This was a first for me.
For my History of Cinema III class at Queens College, I assigned the textbook by Winston Wheeler Dixon and Gwendolyn Foster, A Short History of Film (Rutgers University Press, 2008). This is the first time I’ve taught this particular course and the first time I’ve used this book. I selected it for three reasons:
- It is used in the other History of Cinema courses in the Media Studies department.
- It’s very inexpensive, especially compared to other college textbooks.
- There was an ebook version available, and there’s an audiobook.
The ebook is actually for Kindle, which made me a little reluctant. For one thing, there’s the whole proprietary issue and the students will be locked into a single platform, although you can use Kindle on just about every platform save for your television set. But at the same time, the Kindle is not a bad way to read books, and I thought that the early-adopters in my class would find it a valuable use for their e-readers. Rock on!
What I had forgotten to consider is that when most instructors assign readings, myself included, we do so by listing page numbers. That has worked fine on the other electronic book I’ve used, Campbell, Martin, and Fabos’s Media and Culture (Bedford-St. Martin’s, 2010) because the ebook is only readable using a web browser. And the text shows up with virtual page numbers that correspond to the print edition.
Page numbers on true ebook titles are useless. Formerly, the only way a book would get repaginated would be when the publisher printed a new edition. Now, this happens at the whim of the reader. If you resize the type, the page numbers are instantly recalculated. Turn it sideways on an iPad or an iPhone, the page numbers are again completely revised. One student brought this to my attention, and I was caught unprepared for a solution, although I did come up with one.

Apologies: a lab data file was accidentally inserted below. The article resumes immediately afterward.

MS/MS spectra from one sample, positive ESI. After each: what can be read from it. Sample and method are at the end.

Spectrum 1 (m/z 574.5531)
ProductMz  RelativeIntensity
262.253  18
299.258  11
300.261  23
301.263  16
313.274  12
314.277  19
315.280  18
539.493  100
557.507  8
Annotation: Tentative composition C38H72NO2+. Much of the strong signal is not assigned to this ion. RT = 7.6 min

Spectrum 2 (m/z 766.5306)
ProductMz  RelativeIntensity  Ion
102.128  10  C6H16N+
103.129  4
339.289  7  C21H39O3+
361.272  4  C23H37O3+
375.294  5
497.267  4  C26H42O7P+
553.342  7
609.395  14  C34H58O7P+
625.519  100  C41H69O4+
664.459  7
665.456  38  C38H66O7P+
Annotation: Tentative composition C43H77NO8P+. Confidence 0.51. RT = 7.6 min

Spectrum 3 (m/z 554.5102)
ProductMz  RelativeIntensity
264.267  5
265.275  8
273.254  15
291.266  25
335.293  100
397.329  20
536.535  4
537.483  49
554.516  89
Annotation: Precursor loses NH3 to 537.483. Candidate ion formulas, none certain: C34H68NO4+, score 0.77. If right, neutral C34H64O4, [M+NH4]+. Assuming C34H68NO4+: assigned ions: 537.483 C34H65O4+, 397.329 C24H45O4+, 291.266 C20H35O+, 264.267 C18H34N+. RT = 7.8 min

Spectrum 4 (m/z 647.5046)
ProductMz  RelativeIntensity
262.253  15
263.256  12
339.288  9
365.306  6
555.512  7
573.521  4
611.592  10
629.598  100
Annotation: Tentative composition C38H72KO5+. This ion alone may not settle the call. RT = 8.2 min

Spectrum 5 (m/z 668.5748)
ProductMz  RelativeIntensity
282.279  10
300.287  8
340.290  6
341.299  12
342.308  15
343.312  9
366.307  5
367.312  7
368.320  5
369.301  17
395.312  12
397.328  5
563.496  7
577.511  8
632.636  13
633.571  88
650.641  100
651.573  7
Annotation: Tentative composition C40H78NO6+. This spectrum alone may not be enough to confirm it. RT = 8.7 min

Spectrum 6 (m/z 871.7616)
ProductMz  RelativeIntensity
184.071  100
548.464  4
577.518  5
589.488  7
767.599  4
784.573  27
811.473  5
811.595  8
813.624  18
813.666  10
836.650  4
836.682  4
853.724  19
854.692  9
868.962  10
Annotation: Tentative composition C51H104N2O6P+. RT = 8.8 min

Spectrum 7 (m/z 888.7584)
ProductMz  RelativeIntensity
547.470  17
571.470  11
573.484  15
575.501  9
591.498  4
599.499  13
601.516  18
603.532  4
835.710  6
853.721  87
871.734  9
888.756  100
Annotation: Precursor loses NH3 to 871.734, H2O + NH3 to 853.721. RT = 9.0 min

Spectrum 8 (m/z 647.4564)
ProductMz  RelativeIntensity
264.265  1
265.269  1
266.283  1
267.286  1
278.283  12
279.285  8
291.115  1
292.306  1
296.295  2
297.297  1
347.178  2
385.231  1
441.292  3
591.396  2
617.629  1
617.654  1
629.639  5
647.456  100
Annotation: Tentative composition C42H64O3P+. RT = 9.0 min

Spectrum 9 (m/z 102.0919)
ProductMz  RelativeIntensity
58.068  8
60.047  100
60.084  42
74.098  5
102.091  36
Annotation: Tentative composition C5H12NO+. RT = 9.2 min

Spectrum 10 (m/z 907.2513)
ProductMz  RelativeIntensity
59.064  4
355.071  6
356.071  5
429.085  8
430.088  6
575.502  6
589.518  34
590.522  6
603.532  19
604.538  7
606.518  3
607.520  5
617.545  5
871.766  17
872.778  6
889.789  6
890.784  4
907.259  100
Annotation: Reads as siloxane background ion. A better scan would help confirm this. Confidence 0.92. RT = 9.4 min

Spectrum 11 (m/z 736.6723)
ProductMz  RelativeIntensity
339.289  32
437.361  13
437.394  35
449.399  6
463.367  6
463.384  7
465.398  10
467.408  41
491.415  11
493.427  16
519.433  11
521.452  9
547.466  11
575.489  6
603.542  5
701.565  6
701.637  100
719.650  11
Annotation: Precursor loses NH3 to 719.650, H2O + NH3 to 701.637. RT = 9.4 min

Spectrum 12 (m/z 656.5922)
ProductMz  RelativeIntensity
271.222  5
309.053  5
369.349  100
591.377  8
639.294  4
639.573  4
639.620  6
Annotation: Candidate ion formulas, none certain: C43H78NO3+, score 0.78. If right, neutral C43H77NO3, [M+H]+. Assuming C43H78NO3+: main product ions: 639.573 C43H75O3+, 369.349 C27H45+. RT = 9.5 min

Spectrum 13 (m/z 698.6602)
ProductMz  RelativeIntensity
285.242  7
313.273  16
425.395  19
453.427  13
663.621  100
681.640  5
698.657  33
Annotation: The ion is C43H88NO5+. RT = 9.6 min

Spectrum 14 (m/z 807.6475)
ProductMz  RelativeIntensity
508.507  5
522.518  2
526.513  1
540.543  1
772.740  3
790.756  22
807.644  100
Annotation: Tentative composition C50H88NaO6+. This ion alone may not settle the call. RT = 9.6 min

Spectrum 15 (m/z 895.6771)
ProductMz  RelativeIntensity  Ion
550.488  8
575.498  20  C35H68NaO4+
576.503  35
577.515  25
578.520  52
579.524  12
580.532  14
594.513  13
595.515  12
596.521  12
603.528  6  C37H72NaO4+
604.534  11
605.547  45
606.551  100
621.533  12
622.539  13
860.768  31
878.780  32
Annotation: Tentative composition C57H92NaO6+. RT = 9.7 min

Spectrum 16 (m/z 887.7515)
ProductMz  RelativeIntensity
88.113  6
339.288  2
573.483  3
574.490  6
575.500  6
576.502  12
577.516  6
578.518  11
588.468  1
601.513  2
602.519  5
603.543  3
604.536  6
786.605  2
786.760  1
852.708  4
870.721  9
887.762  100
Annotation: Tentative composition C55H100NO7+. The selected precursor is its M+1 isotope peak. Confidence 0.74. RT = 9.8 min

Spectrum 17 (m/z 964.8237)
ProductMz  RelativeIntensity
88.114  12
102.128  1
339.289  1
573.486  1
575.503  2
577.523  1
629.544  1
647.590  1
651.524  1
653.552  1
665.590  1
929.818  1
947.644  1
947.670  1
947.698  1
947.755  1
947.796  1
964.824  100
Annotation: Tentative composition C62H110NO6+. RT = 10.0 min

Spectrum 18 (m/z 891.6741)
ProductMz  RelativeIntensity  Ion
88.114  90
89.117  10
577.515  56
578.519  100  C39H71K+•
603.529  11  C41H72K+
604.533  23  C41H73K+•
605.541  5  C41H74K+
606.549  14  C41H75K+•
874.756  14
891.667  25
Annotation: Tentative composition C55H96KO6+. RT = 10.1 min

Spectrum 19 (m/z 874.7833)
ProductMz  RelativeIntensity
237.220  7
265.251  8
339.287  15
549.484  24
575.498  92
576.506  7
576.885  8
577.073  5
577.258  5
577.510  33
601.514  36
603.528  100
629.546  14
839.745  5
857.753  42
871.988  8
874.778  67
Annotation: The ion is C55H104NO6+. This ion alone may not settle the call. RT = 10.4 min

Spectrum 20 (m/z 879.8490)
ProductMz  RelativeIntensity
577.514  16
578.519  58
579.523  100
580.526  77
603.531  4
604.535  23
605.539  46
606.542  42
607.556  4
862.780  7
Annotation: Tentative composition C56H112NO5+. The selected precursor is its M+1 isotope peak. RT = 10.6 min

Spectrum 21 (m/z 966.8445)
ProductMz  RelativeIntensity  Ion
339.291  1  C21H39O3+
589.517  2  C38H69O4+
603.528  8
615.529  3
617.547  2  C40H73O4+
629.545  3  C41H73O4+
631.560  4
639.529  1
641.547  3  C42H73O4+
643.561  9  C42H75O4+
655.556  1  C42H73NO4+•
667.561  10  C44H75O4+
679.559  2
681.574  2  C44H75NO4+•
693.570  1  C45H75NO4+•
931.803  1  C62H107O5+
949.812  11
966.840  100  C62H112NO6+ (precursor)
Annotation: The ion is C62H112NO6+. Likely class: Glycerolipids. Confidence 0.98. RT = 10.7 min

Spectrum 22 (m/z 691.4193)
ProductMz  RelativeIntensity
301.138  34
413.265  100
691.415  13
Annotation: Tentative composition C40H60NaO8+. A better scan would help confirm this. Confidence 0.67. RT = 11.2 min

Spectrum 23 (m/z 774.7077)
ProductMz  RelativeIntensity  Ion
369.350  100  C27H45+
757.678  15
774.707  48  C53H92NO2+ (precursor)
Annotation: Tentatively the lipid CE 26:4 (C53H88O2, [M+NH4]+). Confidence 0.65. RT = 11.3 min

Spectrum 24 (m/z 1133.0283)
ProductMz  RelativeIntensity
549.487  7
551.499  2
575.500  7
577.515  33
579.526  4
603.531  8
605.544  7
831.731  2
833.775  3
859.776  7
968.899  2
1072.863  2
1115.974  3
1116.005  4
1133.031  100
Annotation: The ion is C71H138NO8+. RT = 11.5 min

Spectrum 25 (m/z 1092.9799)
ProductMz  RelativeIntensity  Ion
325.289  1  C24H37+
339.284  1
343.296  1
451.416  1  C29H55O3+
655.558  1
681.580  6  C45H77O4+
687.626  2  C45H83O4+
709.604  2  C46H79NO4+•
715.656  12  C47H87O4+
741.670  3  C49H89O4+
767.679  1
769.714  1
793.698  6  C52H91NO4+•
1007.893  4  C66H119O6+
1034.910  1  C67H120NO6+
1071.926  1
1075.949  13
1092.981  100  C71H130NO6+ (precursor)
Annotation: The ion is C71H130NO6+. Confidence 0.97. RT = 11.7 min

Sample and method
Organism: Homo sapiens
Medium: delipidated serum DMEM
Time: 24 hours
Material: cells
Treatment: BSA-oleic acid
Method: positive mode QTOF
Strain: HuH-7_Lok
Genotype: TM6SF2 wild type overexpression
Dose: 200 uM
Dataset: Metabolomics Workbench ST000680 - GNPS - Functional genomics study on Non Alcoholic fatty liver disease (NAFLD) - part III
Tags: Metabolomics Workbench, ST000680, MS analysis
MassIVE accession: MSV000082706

Thankfully, chapters remain stable in this new reading experience so I devised a workaround using the chapters. The syllabus now contains a decoder that includes the chapter number and the particular headings.
Instead of assigning
Dixon and Foster, 239–264
I now have to assign:
Dixon and Foster, 239–264. Chapter 8: “French New Wave” to “Italian Cinema in the 1960s”
And the student has to hunt for it.
It’s not the biggest pain, I guess, but there has to be a better way. We could use in-text anchors or something similar to what certain research databases used when reproducing full-text articles in HTML rather than PDF. But we have to remember that there’s no fewer than three commercial ebook formats (the varying flavors of epub from Apple iBooks, Kindle, and Nook) and because one supports some new coordinate system, it doesn’t mean that the others will support it.
[Insert rant about proprietary media formats.]